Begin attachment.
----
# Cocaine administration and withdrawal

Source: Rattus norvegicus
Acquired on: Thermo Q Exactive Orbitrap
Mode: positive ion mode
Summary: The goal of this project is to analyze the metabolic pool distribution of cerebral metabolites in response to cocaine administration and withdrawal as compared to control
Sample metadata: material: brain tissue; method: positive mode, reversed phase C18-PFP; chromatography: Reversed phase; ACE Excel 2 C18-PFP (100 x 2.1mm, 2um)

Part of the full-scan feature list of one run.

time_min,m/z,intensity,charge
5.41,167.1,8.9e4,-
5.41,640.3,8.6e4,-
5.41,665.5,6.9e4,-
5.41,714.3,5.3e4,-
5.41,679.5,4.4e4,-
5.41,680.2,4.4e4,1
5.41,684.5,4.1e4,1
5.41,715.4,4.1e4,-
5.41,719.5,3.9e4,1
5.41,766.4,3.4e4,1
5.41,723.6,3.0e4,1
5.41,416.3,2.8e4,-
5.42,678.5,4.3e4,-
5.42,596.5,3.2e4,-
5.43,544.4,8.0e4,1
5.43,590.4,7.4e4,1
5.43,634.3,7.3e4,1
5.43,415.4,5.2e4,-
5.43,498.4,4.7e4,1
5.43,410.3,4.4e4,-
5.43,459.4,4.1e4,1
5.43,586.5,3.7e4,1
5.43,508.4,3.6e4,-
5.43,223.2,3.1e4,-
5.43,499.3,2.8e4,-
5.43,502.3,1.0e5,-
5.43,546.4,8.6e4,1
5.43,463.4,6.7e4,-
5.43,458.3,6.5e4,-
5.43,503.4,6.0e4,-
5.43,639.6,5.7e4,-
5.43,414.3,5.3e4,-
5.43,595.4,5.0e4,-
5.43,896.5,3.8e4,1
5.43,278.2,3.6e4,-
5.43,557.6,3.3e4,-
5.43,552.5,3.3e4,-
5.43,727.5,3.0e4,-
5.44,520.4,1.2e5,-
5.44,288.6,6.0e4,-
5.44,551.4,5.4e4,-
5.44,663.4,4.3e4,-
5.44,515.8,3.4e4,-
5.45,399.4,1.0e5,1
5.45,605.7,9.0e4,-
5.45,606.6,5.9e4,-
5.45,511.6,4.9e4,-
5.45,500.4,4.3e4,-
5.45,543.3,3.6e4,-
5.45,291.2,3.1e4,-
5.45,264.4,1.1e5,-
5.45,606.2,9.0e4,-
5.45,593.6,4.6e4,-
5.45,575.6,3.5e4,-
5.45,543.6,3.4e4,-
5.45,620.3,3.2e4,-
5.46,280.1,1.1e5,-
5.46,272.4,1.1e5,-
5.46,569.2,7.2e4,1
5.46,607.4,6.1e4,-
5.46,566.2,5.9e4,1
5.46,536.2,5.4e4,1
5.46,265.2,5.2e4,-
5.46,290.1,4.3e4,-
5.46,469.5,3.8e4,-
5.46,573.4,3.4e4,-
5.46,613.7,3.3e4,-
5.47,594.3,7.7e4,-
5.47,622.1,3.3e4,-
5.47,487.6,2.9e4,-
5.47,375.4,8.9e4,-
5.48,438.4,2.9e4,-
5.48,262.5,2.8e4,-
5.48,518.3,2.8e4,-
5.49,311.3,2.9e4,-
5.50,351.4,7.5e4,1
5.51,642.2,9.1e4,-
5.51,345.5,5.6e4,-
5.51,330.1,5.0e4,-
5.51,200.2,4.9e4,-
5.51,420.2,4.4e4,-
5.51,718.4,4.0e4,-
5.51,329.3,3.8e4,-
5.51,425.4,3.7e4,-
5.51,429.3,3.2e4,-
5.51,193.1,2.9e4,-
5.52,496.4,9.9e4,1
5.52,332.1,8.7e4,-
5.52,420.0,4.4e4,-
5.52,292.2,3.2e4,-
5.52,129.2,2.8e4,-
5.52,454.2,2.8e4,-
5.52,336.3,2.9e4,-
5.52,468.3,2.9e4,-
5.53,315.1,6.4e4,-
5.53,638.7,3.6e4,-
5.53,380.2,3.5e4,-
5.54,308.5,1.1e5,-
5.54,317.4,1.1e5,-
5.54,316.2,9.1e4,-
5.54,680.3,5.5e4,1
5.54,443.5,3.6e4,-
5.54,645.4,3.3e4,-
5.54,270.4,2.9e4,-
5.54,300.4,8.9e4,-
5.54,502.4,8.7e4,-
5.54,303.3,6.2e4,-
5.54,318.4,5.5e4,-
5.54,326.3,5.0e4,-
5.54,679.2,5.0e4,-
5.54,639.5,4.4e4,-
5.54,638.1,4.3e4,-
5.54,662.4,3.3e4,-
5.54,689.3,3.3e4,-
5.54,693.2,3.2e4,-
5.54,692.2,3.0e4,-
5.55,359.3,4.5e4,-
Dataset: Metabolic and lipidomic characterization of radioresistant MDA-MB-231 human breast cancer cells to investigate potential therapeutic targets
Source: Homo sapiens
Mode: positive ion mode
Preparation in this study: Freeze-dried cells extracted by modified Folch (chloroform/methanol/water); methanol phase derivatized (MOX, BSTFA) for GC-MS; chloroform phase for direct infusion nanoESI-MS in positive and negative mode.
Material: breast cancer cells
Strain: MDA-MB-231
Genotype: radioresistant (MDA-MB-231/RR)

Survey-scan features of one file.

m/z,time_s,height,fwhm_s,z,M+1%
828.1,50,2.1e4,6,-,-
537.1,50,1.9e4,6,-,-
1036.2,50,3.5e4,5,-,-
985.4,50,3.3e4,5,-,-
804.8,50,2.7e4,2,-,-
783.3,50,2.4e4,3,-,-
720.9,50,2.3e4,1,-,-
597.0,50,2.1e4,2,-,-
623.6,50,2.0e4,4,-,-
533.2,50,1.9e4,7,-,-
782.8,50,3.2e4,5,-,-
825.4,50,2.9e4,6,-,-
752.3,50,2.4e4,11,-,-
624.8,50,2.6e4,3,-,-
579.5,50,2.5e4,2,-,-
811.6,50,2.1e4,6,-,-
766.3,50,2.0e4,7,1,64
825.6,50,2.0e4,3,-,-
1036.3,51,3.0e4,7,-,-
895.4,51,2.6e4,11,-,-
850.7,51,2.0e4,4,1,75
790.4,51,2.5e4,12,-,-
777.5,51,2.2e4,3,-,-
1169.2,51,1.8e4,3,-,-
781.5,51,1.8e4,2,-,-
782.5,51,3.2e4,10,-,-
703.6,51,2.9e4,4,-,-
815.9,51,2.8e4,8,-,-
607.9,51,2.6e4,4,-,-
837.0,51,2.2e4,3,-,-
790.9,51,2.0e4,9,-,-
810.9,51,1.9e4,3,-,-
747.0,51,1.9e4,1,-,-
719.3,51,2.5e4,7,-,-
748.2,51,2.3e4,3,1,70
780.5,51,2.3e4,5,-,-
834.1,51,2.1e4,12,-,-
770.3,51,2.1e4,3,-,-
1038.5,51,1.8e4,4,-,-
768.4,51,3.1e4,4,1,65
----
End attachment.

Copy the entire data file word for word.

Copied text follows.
# Cocaine administration and withdrawal

Source: Rattus norvegicus
Acquired on: Thermo Q Exactive Orbitrap
Mode: positive ion mode
Summary: The goal of this project is to analyze the metabolic pool distribution of cerebral metabolites in response to cocaine administration and withdrawal as compared to control
Sample metadata: material: brain tissue; method: positive mode, reversed phase C18-PFP; chromatography: Reversed phase; ACE Excel 2 C18-PFP (100 x 2.1mm, 2um)

Part of the full-scan feature list of one run.

time_min,m/z,intensity,charge
5.41,167.1,8.9e4,-
5.41,640.3,8.6e4,-
5.41,665.5,6.9e4,-
5.41,714.3,5.3e4,-
5.41,679.5,4.4e4,-
5.41,680.2,4.4e4,1
5.41,684.5,4.1e4,1
5.41,715.4,4.1e4,-
5.41,719.5,3.9e4,1
5.41,766.4,3.4e4,1
5.41,723.6,3.0e4,1
5.41,416.3,2.8e4,-
5.42,678.5,4.3e4,-
5.42,596.5,3.2e4,-
5.43,544.4,8.0e4,1
5.43,590.4,7.4e4,1
5.43,634.3,7.3e4,1
5.43,415.4,5.2e4,-
5.43,498.4,4.7e4,1
5.43,410.3,4.4e4,-
5.43,459.4,4.1e4,1
5.43,586.5,3.7e4,1
5.43,508.4,3.6e4,-
5.43,223.2,3.1e4,-
5.43,499.3,2.8e4,-
5.43,502.3,1.0e5,-
5.43,546.4,8.6e4,1
5.43,463.4,6.7e4,-
5.43,458.3,6.5e4,-
5.43,503.4,6.0e4,-
5.43,639.6,5.7e4,-
5.43,414.3,5.3e4,-
5.43,595.4,5.0e4,-
5.43,896.5,3.8e4,1
5.43,278.2,3.6e4,-
5.43,557.6,3.3e4,-
5.43,552.5,3.3e4,-
5.43,727.5,3.0e4,-
5.44,520.4,1.2e5,-
5.44,288.6,6.0e4,-
5.44,551.4,5.4e4,-
5.44,663.4,4.3e4,-
5.44,515.8,3.4e4,-
5.45,399.4,1.0e5,1
5.45,605.7,9.0e4,-
5.45,606.6,5.9e4,-
5.45,511.6,4.9e4,-
5.45,500.4,4.3e4,-
5.45,543.3,3.6e4,-
5.45,291.2,3.1e4,-
5.45,264.4,1.1e5,-
5.45,606.2,9.0e4,-
5.45,593.6,4.6e4,-
5.45,575.6,3.5e4,-
5.45,543.6,3.4e4,-
5.45,620.3,3.2e4,-
5.46,280.1,1.1e5,-
5.46,272.4,1.1e5,-
5.46,569.2,7.2e4,1
5.46,607.4,6.1e4,-
5.46,566.2,5.9e4,1
5.46,536.2,5.4e4,1
5.46,265.2,5.2e4,-
5.46,290.1,4.3e4,-
5.46,469.5,3.8e4,-
5.46,573.4,3.4e4,-
5.46,613.7,3.3e4,-
5.47,594.3,7.7e4,-
5.47,622.1,3.3e4,-
5.47,487.6,2.9e4,-
5.47,375.4,8.9e4,-
5.48,438.4,2.9e4,-
5.48,262.5,2.8e4,-
5.48,518.3,2.8e4,-
5.49,311.3,2.9e4,-
5.50,351.4,7.5e4,1
5.51,642.2,9.1e4,-
5.51,345.5,5.6e4,-
5.51,330.1,5.0e4,-
5.51,200.2,4.9e4,-
5.51,420.2,4.4e4,-
5.51,718.4,4.0e4,-
5.51,329.3,3.8e4,-
5.51,425.4,3.7e4,-
5.51,429.3,3.2e4,-
5.51,193.1,2.9e4,-
5.52,496.4,9.9e4,1
5.52,332.1,8.7e4,-
5.52,420.0,4.4e4,-
5.52,292.2,3.2e4,-
5.52,129.2,2.8e4,-
5.52,454.2,2.8e4,-
5.52,336.3,2.9e4,-
5.52,468.3,2.9e4,-
5.53,315.1,6.4e4,-
5.53,638.7,3.6e4,-
5.53,380.2,3.5e4,-
5.54,308.5,1.1e5,-
5.54,317.4,1.1e5,-
5.54,316.2,9.1e4,-
5.54,680.3,5.5e4,1
5.54,443.5,3.6e4,-
5.54,645.4,3.3e4,-
5.54,270.4,2.9e4,-
5.54,300.4,8.9e4,-
5.54,502.4,8.7e4,-
5.54,303.3,6.2e4,-
5.54,318.4,5.5e4,-
5.54,326.3,5.0e4,-
5.54,679.2,5.0e4,-
5.54,639.5,4.4e4,-
5.54,638.1,4.3e4,-
5.54,662.4,3.3e4,-
5.54,689.3,3.3e4,-
5.54,693.2,3.2e4,-
5.54,692.2,3.0e4,-
5.55,359.3,4.5e4,-
Dataset: Metabolic and lipidomic characterization of radioresistant MDA-MB-231 human breast cancer cells to investigate potential therapeutic targets
Source: Homo sapiens
Mode: positive ion mode
Preparation in this study: Freeze-dried cells extracted by modified Folch (chloroform/methanol/water); methanol phase derivatized (MOX, BSTFA) for GC-MS; chloroform phase for direct infusion nanoESI-MS in positive and negative mode.
Material: breast cancer cells
Strain: MDA-MB-231
Genotype: radioresistant (MDA-MB-231/RR)

Survey-scan features of one file.

m/z,time_s,height,fwhm_s,z,M+1%
828.1,50,2.1e4,6,-,-
537.1,50,1.9e4,6,-,-
1036.2,50,3.5e4,5,-,-
985.4,50,3.3e4,5,-,-
804.8,50,2.7e4,2,-,-
783.3,50,2.4e4,3,-,-
720.9,50,2.3e4,1,-,-
597.0,50,2.1e4,2,-,-
623.6,50,2.0e4,4,-,-
533.2,50,1.9e4,7,-,-
782.8,50,3.2e4,5,-,-
825.4,50,2.9e4,6,-,-
752.3,50,2.4e4,11,-,-
624.8,50,2.6e4,3,-,-
579.5,50,2.5e4,2,-,-
811.6,50,2.1e4,6,-,-
766.3,50,2.0e4,7,1,64
825.6,50,2.0e4,3,-,-
1036.3,51,3.0e4,7,-,-
895.4,51,2.6e4,11,-,-
850.7,51,2.0e4,4,1,75
790.4,51,2.5e4,12,-,-
777.5,51,2.2e4,3,-,-
1169.2,51,1.8e4,3,-,-
781.5,51,1.8e4,2,-,-
782.5,51,3.2e4,10,-,-
703.6,51,2.9e4,4,-,-
815.9,51,2.8e4,8,-,-
607.9,51,2.6e4,4,-,-
837.0,51,2.2e4,3,-,-
790.9,51,2.0e4,9,-,-
810.9,51,1.9e4,3,-,-
747.0,51,1.9e4,1,-,-
719.3,51,2.5e4,7,-,-
748.2,51,2.3e4,3,1,70
780.5,51,2.3e4,5,-,-
834.1,51,2.1e4,12,-,-
770.3,51,2.1e4,3,-,-
1038.5,51,1.8e4,4,-,-
768.4,51,3.1e4,4,1,65